It is important that you know my three years there were sponsored by the Los Angeles Jewish Federation.  They underwrote my learning and travel to Israel for the last three and half years.  I would be remiss if I didn’t give a public thank you to the leaders of the Jewish Federation of Los Angeles, the Shalom Hartman Institute and all of you who continue to support the Jewish Federation Council.   I would also be remiss if I didn’t thank you, our congregation and our staff for supporting me in this opportunity to broaden my learning and vision and engagement with Israel and the texts of our tradition.

My encounters in Israel these last 3 ½ years have only made my love for our ancient land grow deeper. I have learned to see a different Israel; a more complex and mature Israel than the naïve Zionism of my childhood. And it has changed my heart. As the medieval poet Judah HaLevi wrote  “My heart is in the east, but I am on the edge of the west.”   This morning, as we commemorate 40 years since the Yom Kippur war, my heart is turned eastward to Eretz Yisrael and her neighbors.

I don’t know about you, but in 1973 I still remember as we exited the grand sanctuary of TempleIsrael in Memphis, TN. (after counting the pipes of the organ all morning) everyone was standing on the steps outside and the foyer worrying and talking.  The Rabbi had announced at the conclusion of the morning service that Israel had been attacked that day.  Everyone was so upset.  I remember the following days as the casualties grew and the fierceness of fighting continued as Egypt and Syria kept making incursions into Israeli held territory. It would be almost three whole days until Israel could muster enough of its forces to begin to hold off the combined Arab armies.

Somehow this war would be a different war than 1967’s six day rout by Israel.  Fierce fighting continued for three weeks.  Ending only by diplomatic cease-fire and when Israeli troops had made their way within 25 miles from Damascus in Syria and crossed the Suez Canal encircling the city of Suez and Egypt’s entire Third Army and the Israeli army was only 63 miles from Cairo.  Despite the UN Ceasefire there were skirmishes between the Egyptian army and Israel until January of 1974 and on the northern front with Syria until May 1974.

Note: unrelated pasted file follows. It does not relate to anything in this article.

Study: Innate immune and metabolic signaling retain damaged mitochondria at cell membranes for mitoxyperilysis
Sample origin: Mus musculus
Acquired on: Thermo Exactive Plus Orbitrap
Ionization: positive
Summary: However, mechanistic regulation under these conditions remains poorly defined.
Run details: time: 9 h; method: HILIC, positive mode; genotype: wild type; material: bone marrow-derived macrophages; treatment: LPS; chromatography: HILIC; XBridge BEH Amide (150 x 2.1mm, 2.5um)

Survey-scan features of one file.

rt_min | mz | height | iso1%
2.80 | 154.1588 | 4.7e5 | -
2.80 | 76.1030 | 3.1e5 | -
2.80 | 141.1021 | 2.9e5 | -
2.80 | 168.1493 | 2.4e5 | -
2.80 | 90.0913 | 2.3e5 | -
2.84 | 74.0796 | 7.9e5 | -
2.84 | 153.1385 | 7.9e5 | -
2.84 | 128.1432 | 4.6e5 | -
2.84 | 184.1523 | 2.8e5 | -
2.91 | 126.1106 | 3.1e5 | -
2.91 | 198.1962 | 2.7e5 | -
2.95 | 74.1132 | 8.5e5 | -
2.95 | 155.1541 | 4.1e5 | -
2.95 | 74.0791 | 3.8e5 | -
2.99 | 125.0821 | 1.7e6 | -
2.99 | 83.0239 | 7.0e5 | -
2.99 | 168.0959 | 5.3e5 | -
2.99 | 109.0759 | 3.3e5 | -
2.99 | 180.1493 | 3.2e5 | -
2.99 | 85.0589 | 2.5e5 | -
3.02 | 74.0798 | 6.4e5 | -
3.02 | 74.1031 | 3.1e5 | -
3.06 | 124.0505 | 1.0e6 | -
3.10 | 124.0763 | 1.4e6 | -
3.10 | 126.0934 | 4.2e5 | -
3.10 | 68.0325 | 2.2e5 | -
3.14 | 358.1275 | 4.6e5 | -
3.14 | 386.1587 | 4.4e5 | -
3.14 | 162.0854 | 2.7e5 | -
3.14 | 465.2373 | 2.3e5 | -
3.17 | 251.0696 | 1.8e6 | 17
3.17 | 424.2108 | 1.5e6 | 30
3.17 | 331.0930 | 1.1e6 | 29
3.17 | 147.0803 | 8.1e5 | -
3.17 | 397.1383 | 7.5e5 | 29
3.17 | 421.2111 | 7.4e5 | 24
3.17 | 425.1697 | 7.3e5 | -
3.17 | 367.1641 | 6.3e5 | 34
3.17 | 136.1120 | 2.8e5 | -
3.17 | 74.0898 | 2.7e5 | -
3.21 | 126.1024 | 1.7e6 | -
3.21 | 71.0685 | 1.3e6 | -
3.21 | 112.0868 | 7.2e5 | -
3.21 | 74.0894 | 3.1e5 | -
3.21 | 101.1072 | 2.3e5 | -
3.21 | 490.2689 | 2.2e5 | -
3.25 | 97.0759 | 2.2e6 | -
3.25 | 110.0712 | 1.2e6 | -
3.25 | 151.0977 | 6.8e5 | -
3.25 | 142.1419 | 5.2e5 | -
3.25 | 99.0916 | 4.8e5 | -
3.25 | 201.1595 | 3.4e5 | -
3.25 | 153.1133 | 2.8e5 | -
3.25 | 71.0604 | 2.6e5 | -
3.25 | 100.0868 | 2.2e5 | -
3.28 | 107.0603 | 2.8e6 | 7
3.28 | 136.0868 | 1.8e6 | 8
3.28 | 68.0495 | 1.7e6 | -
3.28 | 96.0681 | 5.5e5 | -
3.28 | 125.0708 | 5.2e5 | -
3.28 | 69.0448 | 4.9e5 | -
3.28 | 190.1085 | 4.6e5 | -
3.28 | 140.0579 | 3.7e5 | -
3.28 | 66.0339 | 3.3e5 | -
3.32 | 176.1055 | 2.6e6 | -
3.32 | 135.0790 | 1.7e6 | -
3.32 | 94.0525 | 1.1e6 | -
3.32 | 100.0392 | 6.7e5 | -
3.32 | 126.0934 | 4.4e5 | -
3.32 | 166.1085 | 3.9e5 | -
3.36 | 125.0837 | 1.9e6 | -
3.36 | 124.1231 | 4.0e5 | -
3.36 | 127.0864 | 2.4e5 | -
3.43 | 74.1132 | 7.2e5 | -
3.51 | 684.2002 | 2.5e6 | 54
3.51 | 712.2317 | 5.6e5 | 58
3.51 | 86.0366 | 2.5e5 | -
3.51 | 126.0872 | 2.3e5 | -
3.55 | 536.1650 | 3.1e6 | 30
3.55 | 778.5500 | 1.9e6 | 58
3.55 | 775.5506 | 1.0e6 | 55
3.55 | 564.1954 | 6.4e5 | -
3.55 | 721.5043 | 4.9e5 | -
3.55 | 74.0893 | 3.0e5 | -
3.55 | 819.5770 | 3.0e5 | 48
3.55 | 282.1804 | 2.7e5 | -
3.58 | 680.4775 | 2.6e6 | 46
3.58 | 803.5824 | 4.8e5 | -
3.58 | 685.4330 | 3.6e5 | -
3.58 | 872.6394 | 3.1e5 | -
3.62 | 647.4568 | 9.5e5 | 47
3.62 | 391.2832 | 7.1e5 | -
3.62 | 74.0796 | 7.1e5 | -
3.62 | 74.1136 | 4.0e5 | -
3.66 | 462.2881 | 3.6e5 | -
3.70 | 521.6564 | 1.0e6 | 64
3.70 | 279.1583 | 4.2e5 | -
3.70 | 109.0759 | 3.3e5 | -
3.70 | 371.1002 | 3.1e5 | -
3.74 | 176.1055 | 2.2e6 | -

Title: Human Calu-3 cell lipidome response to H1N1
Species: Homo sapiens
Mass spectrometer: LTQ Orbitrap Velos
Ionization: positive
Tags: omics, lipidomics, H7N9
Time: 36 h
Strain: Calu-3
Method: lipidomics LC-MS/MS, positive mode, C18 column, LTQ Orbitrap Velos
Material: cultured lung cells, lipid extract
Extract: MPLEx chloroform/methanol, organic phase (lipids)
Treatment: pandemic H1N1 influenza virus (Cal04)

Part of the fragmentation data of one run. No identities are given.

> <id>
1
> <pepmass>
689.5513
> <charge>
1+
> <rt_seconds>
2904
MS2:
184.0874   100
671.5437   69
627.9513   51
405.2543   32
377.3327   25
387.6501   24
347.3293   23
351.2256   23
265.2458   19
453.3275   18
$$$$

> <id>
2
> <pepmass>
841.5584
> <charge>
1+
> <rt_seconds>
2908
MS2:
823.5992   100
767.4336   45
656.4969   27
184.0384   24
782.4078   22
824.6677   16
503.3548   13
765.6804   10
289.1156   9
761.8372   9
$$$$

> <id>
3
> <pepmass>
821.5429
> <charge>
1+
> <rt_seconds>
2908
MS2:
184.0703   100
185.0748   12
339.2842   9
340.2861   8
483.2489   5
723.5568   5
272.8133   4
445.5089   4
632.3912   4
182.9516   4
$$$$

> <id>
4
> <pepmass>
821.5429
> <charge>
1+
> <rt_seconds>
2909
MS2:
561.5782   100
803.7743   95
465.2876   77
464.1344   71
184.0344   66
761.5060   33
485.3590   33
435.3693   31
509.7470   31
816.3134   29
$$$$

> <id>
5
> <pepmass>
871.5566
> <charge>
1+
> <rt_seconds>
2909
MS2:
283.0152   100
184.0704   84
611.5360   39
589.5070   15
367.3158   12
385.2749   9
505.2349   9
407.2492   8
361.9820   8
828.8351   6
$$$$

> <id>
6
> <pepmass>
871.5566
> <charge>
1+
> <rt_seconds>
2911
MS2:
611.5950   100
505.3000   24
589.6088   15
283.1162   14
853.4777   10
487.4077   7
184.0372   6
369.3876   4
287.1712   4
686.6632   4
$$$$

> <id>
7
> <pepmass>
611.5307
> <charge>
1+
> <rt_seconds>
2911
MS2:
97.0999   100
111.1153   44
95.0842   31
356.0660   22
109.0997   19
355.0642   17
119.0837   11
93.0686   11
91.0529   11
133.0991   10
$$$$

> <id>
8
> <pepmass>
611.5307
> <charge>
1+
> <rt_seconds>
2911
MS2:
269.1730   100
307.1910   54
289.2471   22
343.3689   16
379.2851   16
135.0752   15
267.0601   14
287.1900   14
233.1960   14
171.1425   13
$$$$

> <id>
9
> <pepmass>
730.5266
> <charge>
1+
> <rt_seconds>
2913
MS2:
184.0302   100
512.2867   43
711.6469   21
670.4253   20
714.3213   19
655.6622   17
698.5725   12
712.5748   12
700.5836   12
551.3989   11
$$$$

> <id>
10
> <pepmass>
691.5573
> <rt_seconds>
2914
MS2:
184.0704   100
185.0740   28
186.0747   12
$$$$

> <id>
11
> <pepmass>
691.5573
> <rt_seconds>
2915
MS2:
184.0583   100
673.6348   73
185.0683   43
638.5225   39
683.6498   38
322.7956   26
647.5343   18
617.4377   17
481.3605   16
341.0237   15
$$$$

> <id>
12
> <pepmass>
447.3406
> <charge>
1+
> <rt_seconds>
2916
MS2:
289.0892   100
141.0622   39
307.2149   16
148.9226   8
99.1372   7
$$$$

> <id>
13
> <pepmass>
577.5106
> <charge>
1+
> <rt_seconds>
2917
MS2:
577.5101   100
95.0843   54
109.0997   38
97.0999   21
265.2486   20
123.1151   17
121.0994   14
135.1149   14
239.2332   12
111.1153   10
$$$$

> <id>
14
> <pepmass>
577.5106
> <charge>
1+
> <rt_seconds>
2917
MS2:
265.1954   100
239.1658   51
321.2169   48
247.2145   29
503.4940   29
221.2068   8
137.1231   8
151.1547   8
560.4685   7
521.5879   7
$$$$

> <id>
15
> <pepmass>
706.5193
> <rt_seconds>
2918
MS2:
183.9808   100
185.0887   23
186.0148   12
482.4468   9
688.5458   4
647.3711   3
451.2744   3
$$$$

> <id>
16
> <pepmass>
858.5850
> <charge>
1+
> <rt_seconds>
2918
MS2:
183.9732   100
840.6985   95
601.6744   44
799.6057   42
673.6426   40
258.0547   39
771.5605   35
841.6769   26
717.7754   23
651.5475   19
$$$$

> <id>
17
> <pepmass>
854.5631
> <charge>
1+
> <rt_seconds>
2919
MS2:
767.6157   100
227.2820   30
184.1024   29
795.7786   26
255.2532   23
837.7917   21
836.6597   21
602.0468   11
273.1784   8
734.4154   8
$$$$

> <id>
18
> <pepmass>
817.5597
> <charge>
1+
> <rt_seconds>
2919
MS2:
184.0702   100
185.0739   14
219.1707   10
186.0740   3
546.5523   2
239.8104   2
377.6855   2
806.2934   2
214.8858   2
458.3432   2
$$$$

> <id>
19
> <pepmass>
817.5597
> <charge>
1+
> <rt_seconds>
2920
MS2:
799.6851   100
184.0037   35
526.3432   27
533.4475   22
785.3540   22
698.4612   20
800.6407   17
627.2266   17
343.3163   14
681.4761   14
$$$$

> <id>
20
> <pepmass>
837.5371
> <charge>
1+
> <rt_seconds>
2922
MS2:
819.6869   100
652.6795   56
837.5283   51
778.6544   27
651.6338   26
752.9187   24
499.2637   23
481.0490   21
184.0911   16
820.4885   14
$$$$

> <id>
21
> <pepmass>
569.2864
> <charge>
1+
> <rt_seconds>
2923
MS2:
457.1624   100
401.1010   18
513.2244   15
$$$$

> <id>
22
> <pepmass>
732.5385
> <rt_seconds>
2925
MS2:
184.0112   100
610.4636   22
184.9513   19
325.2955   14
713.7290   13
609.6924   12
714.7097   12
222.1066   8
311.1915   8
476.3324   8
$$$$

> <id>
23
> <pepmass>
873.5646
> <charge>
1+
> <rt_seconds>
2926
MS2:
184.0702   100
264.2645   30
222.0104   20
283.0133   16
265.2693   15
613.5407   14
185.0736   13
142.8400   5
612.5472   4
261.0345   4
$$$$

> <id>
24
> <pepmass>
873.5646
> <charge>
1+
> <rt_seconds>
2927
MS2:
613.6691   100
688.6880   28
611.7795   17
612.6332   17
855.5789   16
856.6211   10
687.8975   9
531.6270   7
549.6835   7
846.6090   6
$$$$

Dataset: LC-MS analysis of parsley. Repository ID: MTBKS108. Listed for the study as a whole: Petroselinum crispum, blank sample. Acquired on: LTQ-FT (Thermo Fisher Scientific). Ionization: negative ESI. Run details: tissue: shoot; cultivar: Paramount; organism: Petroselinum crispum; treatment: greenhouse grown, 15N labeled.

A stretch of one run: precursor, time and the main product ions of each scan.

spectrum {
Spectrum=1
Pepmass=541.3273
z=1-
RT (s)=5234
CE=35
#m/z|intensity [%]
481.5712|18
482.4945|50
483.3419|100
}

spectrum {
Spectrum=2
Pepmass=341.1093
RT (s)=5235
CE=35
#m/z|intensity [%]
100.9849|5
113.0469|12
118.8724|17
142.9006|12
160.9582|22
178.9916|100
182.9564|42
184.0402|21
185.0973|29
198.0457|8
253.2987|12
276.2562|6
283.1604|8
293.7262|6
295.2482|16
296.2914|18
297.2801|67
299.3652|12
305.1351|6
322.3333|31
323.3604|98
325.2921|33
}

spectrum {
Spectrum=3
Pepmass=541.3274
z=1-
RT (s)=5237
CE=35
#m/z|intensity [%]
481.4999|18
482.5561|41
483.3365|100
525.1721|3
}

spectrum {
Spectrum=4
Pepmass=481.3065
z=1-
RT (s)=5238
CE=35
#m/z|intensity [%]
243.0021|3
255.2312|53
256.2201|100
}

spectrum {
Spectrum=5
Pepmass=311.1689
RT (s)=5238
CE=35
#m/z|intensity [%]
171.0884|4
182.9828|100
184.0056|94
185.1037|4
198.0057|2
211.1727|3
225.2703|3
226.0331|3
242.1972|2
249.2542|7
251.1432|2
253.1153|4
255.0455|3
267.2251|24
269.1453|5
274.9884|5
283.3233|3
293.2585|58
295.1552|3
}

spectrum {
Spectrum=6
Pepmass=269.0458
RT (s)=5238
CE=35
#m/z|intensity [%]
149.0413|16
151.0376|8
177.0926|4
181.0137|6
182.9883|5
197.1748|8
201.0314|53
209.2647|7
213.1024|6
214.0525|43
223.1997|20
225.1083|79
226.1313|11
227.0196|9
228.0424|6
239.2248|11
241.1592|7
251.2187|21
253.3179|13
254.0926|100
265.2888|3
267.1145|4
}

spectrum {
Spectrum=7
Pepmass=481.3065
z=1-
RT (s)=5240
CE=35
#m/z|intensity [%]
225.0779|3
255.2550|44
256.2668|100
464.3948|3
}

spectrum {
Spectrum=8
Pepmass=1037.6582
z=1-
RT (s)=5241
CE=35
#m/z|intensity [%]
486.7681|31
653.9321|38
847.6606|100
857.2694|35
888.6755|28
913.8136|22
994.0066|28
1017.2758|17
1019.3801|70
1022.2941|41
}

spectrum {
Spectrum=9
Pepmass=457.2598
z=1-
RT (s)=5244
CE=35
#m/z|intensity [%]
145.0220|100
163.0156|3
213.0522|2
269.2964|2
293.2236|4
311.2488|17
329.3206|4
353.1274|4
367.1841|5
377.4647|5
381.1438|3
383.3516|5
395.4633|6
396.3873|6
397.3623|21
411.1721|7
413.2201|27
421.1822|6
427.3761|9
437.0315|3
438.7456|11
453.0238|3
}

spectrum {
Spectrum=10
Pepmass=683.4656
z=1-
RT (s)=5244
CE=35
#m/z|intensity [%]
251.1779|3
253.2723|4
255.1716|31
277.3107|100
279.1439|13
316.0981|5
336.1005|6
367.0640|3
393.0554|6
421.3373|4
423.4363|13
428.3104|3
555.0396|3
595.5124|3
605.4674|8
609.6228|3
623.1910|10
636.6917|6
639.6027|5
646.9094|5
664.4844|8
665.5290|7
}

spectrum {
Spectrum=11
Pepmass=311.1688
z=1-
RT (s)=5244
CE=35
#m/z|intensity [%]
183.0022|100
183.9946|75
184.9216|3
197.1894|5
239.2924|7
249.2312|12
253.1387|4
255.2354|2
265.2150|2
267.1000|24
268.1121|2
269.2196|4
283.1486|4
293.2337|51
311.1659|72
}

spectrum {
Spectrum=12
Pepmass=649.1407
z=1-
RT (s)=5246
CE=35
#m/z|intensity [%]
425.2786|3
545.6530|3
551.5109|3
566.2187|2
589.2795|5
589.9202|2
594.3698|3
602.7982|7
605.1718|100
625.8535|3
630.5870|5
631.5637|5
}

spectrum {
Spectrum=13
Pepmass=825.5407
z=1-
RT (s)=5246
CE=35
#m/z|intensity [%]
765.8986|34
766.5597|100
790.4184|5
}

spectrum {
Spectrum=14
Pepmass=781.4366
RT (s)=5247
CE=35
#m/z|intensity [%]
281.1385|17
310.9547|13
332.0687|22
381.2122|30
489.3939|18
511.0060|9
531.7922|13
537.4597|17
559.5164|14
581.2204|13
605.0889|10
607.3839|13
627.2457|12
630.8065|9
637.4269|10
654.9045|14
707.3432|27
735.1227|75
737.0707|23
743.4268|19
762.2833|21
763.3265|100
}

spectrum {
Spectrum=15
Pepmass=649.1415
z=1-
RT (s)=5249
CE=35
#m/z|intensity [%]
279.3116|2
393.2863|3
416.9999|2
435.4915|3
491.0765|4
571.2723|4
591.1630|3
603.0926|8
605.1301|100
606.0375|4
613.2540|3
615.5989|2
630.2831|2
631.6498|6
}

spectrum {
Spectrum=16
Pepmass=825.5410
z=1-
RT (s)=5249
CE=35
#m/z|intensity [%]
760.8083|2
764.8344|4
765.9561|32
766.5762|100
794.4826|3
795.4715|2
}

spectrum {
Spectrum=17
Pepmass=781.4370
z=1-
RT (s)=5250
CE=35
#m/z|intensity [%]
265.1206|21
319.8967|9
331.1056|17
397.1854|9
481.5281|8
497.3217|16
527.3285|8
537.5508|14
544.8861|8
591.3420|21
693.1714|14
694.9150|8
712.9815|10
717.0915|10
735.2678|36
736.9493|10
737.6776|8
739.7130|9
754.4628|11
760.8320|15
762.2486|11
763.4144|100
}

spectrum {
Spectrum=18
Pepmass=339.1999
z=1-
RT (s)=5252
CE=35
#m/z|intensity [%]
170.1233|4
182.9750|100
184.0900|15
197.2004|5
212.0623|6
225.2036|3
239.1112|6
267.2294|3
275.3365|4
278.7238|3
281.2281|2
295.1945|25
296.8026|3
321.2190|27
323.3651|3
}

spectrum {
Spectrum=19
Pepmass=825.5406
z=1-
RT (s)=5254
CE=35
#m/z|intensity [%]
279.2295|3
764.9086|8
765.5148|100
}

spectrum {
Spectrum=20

But the 1973 war was different.  Despite many warnings as early as Rosh Hashanah that both the Syrian army and Egyptian army were amassing troops and tanks, the high level military commanders in Israel did not believe that the Arab armies would strike out against Israel post 1967.  And in papers recently released then Prime Minister Golda Meir, admitted she knew war was imminent but could not call a preemptive strike. This left the Israeli army very unprepared for the attacks on Yom Kippur Day 1973.  They were taken by surprise.

That war also almost led to a real confrontation between the U.S. and the Soviets.  In those years Egypt and Syria were client states of the former Soviet Union. Both were armed by the Soviets and its officers trained by the Soviets.  Throughout the war as tension increased the US and the Soviets almost entered the war. In one naval battle, Israeli and Soviet gun ships exchanged fire off the coast of Syria.  Luckily Henry Kissinger’s brilliance saw this encounter as a way to woo Egypt from the Soviet sphere. And today Egypt still receives serious financial and military aid from the U.S.

Five years later-the Camp David Accord of 1978 would bring peace between Egypt and Israel and the price was the return of the Sinai Peninsula.  But the Yom Kippur war changed something in Israel and her soldiers and the country.  For the first time they were defending the territories captured in 1967.  And Israel came within hours of losing the entire country and using nuclear weapons.  The losses were great for Israel during that war 40 years ago today.  And for the first time Israelis began to question their own governmental and military tactics in a new way.

And that questioning that began there 40 years ago today-is never more apparent than in Israel than now.   What kind of state should Israel be?  As it in now 65 years old, what kind of Jewish Democratic Israel should unfold?